The house is quiet early in the morning, unmoving except for a faint churning of mechanical heat somewhere behind walls. One of several cats stalks a moving shadow, slinking soundlessly between chair legs and stacks of books. Now and then comes the hiss and rush of a passing car on the street outside, or the dry crackle of newspaper pages turning, Miz Dee moving from South La. Business to People, seated in a pool of brightening light, her face and coffee cup silhouetted against the glass. From my place among these sofa cushions is a view out onto the 6:30 chill of a patio table still scattered with the leftover tokens of last night’s patio madness. Some bottles and glasses, an empty pack of cigarettes, a candle or two, and the errant leaf blown from the Bradford Pear, now floating with curled edges in a half-glass of beer. In this season the brick tiles are half covered with fallen leaves, a red-brown scatter jostled and shifting in the movement of November air. Birds are few this morning only because their special mix of thistle and sunflower seeds is still in unopened bags, and the feeders are empty of even the last half-hidden morsels. They seem faithless creatures deserting the garden at the first twinge of hunger.
My first full day in town yesterday was a blunt force reminder of the traffic that has characterized Baton Rouge in the aftermath of Katrina. People here will tell you that it all began with the grand exodus from New Orleans before and after the hurricane, and is exacerbated by a lack of infrastructure in the city’s street plan. Wednesday saw me driving in parts of town that I remember as wooded land, but now seethes with service roads, ramps and high speed car chases. Oddly enough the route I followed turned out to be easier than the directions, though it never provided an escape from the hot metal stricture of a thousand moving cars.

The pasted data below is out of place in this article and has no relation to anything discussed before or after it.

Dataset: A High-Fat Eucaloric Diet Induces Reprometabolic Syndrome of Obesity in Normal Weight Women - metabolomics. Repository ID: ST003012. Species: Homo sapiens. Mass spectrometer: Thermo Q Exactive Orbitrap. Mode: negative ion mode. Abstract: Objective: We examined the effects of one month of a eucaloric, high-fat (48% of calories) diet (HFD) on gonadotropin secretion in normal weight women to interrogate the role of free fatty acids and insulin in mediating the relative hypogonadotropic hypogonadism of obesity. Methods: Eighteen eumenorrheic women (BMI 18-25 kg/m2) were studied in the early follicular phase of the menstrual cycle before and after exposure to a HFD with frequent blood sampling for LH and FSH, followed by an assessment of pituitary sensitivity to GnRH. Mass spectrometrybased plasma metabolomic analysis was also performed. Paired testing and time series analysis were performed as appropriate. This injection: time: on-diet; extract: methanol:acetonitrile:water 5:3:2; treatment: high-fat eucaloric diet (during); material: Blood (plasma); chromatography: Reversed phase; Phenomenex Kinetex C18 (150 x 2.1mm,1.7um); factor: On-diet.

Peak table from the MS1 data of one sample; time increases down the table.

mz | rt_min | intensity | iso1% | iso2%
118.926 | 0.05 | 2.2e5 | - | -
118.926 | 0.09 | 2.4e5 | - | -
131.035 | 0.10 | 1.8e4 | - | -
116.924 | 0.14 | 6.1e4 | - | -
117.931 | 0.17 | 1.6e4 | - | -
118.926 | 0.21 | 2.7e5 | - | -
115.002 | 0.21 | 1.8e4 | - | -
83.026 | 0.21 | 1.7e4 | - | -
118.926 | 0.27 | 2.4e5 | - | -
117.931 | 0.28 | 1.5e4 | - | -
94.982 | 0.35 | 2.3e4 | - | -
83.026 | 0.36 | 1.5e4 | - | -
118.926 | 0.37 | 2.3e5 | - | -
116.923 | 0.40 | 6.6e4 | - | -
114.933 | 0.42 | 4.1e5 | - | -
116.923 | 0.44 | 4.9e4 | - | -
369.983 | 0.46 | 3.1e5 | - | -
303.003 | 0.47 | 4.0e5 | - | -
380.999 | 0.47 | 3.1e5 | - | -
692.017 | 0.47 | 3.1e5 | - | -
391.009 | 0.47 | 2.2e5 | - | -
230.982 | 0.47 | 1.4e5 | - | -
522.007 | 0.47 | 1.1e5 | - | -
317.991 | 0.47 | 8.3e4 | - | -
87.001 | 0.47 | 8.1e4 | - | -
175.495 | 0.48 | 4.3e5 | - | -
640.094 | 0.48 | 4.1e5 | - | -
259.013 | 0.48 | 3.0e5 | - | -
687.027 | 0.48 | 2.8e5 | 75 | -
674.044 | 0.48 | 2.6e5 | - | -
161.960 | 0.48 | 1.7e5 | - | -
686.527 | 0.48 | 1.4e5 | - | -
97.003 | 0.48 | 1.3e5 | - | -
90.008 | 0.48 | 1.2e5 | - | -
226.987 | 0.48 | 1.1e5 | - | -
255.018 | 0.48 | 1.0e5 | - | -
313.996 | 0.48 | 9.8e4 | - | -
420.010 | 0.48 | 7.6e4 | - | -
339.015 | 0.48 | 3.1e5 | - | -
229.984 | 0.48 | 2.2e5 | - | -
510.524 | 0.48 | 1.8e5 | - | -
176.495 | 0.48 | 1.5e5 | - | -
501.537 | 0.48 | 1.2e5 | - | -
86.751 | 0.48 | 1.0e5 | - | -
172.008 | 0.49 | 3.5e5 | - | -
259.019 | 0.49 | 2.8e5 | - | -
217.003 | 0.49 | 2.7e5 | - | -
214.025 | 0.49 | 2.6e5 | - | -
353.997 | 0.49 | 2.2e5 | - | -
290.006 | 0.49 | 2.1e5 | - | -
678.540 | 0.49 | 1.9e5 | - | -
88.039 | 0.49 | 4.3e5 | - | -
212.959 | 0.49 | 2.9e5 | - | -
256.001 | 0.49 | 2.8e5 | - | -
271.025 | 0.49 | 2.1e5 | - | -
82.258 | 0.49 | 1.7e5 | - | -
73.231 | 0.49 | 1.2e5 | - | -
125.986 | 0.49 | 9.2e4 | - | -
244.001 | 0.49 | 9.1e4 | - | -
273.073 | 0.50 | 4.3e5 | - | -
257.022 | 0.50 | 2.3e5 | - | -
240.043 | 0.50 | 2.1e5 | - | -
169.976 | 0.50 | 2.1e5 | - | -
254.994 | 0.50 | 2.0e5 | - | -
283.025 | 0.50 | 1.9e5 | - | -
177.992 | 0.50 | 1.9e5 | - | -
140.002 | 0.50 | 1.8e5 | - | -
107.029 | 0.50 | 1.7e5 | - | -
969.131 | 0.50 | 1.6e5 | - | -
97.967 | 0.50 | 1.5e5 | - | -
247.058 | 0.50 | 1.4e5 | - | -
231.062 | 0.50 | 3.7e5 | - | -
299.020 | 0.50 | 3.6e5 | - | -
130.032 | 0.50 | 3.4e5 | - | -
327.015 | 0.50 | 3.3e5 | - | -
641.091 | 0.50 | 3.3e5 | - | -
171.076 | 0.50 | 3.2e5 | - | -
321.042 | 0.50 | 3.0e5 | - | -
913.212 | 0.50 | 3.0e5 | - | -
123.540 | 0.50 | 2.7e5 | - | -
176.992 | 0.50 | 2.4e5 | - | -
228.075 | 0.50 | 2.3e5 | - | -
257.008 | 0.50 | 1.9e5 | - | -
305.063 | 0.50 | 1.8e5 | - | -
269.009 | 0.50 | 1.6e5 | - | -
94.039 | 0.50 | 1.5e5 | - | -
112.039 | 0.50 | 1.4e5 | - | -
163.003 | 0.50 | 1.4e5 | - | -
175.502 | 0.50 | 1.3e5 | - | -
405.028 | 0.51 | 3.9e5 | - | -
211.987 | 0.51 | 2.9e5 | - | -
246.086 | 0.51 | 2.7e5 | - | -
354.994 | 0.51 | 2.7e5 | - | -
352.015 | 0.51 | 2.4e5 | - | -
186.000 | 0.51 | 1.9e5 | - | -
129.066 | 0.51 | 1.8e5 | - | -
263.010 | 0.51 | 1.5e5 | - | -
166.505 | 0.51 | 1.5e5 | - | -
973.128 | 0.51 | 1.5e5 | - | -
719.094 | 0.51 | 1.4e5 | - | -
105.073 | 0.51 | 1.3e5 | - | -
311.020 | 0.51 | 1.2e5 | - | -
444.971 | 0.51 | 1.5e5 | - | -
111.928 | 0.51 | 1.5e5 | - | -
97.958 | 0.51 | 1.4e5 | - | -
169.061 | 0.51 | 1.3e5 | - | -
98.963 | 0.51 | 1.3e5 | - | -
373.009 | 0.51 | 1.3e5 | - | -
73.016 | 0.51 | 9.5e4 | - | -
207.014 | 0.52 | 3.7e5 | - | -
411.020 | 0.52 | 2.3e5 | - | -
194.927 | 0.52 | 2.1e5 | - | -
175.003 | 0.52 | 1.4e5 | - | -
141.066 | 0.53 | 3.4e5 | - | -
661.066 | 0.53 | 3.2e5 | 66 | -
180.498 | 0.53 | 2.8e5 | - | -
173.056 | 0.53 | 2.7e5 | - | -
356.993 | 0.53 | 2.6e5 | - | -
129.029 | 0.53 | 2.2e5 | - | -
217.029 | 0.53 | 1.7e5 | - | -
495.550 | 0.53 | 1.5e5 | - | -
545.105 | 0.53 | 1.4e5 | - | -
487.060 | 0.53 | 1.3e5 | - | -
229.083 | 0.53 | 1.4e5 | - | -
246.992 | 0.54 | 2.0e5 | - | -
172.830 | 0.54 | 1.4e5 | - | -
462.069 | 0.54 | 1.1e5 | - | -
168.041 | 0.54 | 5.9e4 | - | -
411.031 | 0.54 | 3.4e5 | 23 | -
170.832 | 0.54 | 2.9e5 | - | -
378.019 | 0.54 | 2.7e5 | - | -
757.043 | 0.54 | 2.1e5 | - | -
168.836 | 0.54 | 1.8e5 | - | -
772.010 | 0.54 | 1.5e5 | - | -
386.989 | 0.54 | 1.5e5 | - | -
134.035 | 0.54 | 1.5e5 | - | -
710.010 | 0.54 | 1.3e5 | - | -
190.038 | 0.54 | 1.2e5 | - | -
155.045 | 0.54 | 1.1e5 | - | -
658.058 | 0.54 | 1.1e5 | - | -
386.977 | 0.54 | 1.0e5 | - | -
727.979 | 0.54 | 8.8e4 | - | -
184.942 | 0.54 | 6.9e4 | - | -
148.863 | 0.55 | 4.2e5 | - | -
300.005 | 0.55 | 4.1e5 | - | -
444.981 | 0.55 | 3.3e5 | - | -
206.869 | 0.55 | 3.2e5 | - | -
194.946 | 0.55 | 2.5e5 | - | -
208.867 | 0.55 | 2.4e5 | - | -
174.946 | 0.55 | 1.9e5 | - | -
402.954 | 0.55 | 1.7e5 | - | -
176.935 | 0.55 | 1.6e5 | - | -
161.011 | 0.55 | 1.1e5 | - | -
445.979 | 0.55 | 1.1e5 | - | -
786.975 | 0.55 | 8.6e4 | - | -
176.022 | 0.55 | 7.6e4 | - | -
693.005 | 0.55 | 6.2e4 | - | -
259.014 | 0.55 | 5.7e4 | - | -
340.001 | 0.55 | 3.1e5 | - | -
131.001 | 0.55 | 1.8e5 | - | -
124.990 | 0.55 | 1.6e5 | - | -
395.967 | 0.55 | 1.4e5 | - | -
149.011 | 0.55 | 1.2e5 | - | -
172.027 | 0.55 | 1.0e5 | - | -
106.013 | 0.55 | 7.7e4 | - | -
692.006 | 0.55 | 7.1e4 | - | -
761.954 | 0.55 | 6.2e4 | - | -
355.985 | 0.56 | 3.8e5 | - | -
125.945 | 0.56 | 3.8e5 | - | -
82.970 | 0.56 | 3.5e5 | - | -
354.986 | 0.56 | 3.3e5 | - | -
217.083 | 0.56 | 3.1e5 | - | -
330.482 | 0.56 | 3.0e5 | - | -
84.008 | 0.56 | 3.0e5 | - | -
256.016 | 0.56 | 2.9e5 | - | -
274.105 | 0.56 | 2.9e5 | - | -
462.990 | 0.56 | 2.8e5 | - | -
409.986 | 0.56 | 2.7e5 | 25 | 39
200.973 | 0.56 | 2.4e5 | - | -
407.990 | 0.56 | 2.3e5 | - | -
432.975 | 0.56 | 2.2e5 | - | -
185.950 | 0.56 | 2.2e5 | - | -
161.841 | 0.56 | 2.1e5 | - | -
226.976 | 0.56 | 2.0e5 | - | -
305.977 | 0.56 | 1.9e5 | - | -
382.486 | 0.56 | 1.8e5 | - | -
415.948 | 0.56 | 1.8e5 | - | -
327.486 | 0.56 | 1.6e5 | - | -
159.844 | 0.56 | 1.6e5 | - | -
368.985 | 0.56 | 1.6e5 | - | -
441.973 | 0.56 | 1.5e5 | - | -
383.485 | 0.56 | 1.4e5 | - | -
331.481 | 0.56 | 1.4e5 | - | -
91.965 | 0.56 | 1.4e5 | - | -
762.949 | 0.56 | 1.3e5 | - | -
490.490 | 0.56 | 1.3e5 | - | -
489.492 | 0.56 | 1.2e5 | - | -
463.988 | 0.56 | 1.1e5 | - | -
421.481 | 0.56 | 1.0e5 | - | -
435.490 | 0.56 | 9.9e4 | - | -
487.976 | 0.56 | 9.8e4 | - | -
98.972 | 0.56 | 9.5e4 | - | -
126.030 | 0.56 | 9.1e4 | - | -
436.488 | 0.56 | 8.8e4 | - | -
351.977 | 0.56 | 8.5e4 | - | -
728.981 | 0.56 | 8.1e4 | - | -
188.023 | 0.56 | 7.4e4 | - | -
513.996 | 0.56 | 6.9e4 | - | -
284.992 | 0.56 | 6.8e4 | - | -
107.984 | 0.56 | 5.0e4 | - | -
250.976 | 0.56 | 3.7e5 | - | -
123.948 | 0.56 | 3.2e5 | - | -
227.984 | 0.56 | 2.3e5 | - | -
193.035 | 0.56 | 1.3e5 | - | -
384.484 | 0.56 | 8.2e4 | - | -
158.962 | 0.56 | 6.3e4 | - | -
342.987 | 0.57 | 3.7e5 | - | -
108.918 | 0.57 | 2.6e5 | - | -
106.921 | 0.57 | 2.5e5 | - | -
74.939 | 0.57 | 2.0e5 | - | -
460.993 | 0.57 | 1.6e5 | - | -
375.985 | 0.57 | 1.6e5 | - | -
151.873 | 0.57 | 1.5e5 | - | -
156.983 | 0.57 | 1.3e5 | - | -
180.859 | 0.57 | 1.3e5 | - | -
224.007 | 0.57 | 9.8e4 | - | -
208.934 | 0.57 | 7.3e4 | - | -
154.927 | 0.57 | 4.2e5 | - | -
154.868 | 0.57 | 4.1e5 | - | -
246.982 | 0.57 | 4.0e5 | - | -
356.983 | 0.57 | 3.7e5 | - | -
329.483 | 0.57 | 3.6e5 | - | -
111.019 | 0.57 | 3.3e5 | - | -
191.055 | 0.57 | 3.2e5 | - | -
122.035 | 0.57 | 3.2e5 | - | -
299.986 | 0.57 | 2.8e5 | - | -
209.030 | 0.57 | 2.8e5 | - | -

In only two days I seem to have become a familiar figure to the neighborhood walkers. For the second morning I encountered a small cast of jogger-walkers, most of whom offer a wave and a friendly smile. While only a few streets away the stream of traffic keeps air heated and grainy, in the virtual forest of Old Goodwood a wealth of green and fewer cars work to keep the air crisp and fresh. It must be related to the concrete surface, but I am walking faster here a distance equal to the Florida walks. Maybe it’s the new shoes.
‘Summer nights here in Baton Rouge trucks from the Louisiana Department of Insect Control hiss between houses and apartment buildings along adjoining streets, the compressor on the back shooting out a white spray like seeds from the crooked funnel of a harvester. A yellow light flashes on the top of the truck in a neighborhood where once lightning bugs blinked and flitted along childhood streets and among bushes and in treetops, and sometimes die only when caught and their glow smeared across the front of T-shirts.
— excerpt from Southern Snapshots